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scrum

Scrum team member talking during daily standup Supporting Scrum: Adopt before You Adapt

Scrum is a fairly minimal agile process framework that you can adapt to work best for your team. But adaptation works best once the team has internalized the principles and values of the Scrum process, and that takes practice. In other words: Before you start to adapt Scrum, first try fully adopting the framework.

Steve Berczuk's picture
Steve Berczuk
ScrumMaster facilitating communication between an agile team and stakeholders Understanding the ScrumMaster's Role in Team Communication

Some agile teams believe the ScrumMaster is the sole point of communication between them and the product owner, so the team can abdicate any responsibility to communicate with stakeholders. That couldn't be more wrong. It's actually the ScrumMaster's job to enable communication and coach or guide the team to solutions.

Alan Crouch's picture
Alan Crouch
Two agile developers learning together Maximizing Agile by Understanding Learning Styles

To be most agile with your communication, understand several models of learning styles, where you fit into them, and where your team fits into them. By tweaking the ways you communicate to fit the information and the situation, you are helping your team remain agile by valuing people and interactions over processes.

Robin Foster's picture
Robin Foster
Scrum team having a productive retrospective Are Your Retrospectives Adding Value to Your Scrum Team?

Sprint retrospectives are often skipped, compressed, or organized in a way that doesn't provide good feedback. This is unfortunate, as a well-planned retrospective is a great way to improve how you work. Good retrospectives enable engagement and safety, distill and prioritize ideas, and create concrete action items.

Steve Berczuk's picture
Steve Berczuk
Software team in a meeting The Myth of Too Many Scrum Meetings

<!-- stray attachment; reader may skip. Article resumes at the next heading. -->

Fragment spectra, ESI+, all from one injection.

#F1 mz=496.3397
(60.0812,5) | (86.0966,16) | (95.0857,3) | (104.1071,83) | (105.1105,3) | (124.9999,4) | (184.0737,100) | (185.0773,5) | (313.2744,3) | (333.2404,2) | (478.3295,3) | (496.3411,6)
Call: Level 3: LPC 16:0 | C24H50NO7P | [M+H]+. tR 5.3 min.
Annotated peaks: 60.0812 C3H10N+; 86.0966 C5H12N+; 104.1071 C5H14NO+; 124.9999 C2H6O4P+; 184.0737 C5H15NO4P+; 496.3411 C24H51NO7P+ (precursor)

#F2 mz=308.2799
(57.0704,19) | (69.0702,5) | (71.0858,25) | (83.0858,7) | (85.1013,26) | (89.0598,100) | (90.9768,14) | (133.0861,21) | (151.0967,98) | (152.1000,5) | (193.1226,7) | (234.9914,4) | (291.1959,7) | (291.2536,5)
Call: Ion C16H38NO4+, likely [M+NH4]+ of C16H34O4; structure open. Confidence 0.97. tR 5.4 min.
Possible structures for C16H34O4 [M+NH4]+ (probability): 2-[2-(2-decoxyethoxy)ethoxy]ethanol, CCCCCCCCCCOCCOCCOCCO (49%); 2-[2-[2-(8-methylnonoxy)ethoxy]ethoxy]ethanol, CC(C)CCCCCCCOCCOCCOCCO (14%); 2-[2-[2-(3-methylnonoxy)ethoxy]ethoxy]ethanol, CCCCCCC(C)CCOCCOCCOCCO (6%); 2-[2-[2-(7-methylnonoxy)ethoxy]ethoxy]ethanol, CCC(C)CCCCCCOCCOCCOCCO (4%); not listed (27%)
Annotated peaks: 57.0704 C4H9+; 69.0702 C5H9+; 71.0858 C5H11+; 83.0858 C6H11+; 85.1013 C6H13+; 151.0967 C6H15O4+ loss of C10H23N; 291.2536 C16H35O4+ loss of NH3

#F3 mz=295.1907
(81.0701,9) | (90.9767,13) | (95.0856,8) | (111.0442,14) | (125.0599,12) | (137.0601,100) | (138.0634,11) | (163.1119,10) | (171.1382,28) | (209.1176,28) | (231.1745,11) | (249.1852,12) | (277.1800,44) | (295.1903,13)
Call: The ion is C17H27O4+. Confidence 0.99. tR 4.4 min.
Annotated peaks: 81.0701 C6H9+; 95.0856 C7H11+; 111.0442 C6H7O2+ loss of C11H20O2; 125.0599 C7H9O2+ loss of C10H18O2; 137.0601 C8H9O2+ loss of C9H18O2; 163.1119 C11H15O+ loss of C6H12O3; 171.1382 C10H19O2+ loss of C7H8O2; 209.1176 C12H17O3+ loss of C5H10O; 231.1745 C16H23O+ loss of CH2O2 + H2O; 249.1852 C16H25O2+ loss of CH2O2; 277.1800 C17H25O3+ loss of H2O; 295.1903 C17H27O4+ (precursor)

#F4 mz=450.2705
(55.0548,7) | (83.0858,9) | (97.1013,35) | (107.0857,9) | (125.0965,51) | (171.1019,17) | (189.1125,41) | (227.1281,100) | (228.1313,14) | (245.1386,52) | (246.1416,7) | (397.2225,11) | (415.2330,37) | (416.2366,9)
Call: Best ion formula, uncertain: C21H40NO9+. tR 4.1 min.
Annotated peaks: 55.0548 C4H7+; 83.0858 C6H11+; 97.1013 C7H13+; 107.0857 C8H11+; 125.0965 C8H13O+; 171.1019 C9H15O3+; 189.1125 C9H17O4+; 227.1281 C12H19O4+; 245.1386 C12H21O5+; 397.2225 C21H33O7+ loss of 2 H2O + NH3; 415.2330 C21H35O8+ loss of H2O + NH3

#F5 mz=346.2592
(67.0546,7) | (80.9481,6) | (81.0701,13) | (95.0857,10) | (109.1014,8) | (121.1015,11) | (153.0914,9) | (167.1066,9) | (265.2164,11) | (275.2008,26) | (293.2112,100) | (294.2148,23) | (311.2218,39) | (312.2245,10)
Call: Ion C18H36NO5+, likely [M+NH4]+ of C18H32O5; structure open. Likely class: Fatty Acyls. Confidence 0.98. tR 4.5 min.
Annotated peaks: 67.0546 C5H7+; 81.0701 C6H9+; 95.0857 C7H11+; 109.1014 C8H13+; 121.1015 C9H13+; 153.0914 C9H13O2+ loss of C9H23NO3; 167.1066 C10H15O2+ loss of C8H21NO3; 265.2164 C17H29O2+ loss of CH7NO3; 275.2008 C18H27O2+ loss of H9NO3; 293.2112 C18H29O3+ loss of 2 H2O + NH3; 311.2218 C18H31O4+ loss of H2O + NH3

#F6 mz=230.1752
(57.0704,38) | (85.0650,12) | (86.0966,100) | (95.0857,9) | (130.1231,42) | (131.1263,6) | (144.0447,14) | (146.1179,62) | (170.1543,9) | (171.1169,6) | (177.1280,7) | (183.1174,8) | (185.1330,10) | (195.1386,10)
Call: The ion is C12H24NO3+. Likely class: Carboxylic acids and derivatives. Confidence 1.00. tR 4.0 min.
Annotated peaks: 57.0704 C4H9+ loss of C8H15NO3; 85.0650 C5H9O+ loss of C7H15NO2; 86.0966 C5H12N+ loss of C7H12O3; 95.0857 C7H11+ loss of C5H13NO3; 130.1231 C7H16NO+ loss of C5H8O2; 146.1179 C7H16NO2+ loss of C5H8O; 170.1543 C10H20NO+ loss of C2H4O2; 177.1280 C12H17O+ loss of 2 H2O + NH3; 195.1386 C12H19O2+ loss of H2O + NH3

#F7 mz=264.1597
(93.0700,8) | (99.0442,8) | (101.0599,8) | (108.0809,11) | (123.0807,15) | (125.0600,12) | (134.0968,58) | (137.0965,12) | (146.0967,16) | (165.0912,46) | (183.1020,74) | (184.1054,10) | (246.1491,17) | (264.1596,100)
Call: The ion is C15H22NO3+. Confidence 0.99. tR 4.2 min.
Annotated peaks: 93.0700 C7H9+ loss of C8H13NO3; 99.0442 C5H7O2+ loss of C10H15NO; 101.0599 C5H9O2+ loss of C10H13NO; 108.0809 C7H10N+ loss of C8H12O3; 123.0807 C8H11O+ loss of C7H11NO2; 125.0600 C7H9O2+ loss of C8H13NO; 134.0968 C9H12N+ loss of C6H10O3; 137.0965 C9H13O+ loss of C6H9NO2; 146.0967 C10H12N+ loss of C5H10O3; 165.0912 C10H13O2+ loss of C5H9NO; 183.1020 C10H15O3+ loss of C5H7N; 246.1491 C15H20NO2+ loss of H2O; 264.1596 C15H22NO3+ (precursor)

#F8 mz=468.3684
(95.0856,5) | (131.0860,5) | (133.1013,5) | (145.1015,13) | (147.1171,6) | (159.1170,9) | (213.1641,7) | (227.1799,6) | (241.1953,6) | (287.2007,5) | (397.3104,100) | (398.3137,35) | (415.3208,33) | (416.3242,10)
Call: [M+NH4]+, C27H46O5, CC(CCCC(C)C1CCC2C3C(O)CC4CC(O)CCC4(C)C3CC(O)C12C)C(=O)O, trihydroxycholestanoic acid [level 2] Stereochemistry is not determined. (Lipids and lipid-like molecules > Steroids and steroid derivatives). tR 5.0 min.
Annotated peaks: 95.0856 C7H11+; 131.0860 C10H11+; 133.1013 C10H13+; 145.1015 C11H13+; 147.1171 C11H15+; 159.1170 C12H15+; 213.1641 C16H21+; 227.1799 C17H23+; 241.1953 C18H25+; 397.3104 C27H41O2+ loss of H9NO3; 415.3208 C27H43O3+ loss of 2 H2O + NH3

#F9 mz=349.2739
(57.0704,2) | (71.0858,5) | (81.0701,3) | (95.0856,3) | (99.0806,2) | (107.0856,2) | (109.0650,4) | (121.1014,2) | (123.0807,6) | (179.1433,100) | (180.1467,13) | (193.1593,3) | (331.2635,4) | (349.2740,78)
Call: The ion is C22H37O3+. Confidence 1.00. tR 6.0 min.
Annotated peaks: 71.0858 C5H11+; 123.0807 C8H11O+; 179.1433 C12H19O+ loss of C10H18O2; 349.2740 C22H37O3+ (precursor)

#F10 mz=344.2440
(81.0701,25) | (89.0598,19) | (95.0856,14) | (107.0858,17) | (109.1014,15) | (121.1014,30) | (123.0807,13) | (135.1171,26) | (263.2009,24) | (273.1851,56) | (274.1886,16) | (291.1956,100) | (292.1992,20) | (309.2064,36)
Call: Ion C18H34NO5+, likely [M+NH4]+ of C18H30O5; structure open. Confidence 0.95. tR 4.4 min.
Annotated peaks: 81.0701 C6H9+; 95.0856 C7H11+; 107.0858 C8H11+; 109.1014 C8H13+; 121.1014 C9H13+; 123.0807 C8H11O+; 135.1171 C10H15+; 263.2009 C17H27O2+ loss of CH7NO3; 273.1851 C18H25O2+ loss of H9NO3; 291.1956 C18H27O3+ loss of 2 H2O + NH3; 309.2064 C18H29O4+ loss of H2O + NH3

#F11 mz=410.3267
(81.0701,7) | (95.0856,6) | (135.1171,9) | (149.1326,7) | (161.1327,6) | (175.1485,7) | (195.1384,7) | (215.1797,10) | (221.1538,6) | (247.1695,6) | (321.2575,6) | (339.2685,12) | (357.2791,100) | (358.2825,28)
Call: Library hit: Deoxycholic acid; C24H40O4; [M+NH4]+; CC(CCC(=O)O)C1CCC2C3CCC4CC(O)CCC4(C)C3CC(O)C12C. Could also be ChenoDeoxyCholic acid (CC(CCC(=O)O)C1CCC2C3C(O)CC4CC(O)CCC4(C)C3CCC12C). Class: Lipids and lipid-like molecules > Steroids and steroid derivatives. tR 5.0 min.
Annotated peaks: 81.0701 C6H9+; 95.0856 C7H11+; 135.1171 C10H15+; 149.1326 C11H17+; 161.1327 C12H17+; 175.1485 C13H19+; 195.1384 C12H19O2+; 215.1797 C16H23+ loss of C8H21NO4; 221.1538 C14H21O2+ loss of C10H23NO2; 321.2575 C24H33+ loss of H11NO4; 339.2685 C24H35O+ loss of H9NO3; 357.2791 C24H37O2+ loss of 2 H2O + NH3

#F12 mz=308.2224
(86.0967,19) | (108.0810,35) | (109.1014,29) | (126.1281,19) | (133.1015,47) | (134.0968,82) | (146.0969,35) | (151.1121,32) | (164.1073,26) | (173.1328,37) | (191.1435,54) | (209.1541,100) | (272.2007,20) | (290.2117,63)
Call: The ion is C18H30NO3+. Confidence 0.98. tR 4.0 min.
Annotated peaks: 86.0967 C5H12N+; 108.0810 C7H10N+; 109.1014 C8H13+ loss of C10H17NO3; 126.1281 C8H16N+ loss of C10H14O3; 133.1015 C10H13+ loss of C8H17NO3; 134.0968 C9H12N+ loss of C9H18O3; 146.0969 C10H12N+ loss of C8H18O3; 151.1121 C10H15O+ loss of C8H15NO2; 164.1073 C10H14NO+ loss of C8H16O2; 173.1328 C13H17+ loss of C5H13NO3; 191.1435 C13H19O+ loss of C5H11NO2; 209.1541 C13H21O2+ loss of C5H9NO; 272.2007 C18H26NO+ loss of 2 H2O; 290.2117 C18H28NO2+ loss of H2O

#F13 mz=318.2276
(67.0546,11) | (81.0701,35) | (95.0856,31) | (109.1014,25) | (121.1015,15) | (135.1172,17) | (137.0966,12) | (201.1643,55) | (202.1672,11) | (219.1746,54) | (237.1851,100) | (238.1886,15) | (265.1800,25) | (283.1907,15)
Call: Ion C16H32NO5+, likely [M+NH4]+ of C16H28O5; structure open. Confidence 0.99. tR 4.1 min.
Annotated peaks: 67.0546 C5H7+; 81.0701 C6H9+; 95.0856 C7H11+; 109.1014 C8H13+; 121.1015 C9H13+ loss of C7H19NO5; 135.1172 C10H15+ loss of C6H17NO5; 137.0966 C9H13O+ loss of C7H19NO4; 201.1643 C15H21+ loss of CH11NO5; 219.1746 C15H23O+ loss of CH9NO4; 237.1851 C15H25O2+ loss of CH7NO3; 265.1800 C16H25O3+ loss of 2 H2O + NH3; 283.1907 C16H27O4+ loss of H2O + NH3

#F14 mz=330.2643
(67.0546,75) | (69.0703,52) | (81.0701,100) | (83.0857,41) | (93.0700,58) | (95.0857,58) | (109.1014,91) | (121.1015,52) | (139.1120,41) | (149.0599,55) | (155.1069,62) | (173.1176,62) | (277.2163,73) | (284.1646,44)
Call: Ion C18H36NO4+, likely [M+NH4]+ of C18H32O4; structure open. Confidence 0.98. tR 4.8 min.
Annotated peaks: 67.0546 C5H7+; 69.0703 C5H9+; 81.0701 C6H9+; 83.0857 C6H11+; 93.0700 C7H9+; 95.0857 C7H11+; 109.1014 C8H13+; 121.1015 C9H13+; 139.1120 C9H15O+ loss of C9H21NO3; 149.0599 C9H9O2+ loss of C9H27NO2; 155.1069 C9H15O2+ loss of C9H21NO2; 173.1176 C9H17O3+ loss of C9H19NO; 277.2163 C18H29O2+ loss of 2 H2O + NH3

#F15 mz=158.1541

A common complaint in organizations adopting Scrum is that Scrum has too many meetings. However, people may not be considering all the time they spent meeting before Scrum—and how effective that time really was. As long as you keep meetings focused, people should waste less time in meetings than they did before Scrum.

Steve Berczuk's picture
Steve Berczuk
Red apple fitting in with green apples Making Testing Work within Your Sprints

A common problem for Scrum teams is having a good understanding of what work is complete by the end of the sprint. Teams often end with a few items coded but not fully tested, but since the goal of a sprint is to have a deliverable increment of work, skipping tests isn’t a good idea. Here's how you can fit them in.

Steve Berczuk's picture
Steve Berczuk
Looking upward at trees in a forest Scrum Can Help You See the Forest and the Trees

In project management, it's easy to focus on details to the extent that you lose track of the larger goal. Scrum can help you identify flaws and gaps, and skipping or trivializing Scrum events will just hide the fact that there are things you need to improve. Finding problems is something to be celebrated, not hidden.

Steve Berczuk's picture
Steve Berczuk
A watch with the second hand moving fast The Agile Culture You Need for Faster Pull Requests

Is your process for pull requests compromising your team's agility? You can structure your changes in a way that facilitates more rapid feedback, but even then it is still possible to have a slow integration time if people don’t review pull requests promptly. Mechanics are part of it, but culture also matters.

Steve Berczuk's picture
Steve Berczuk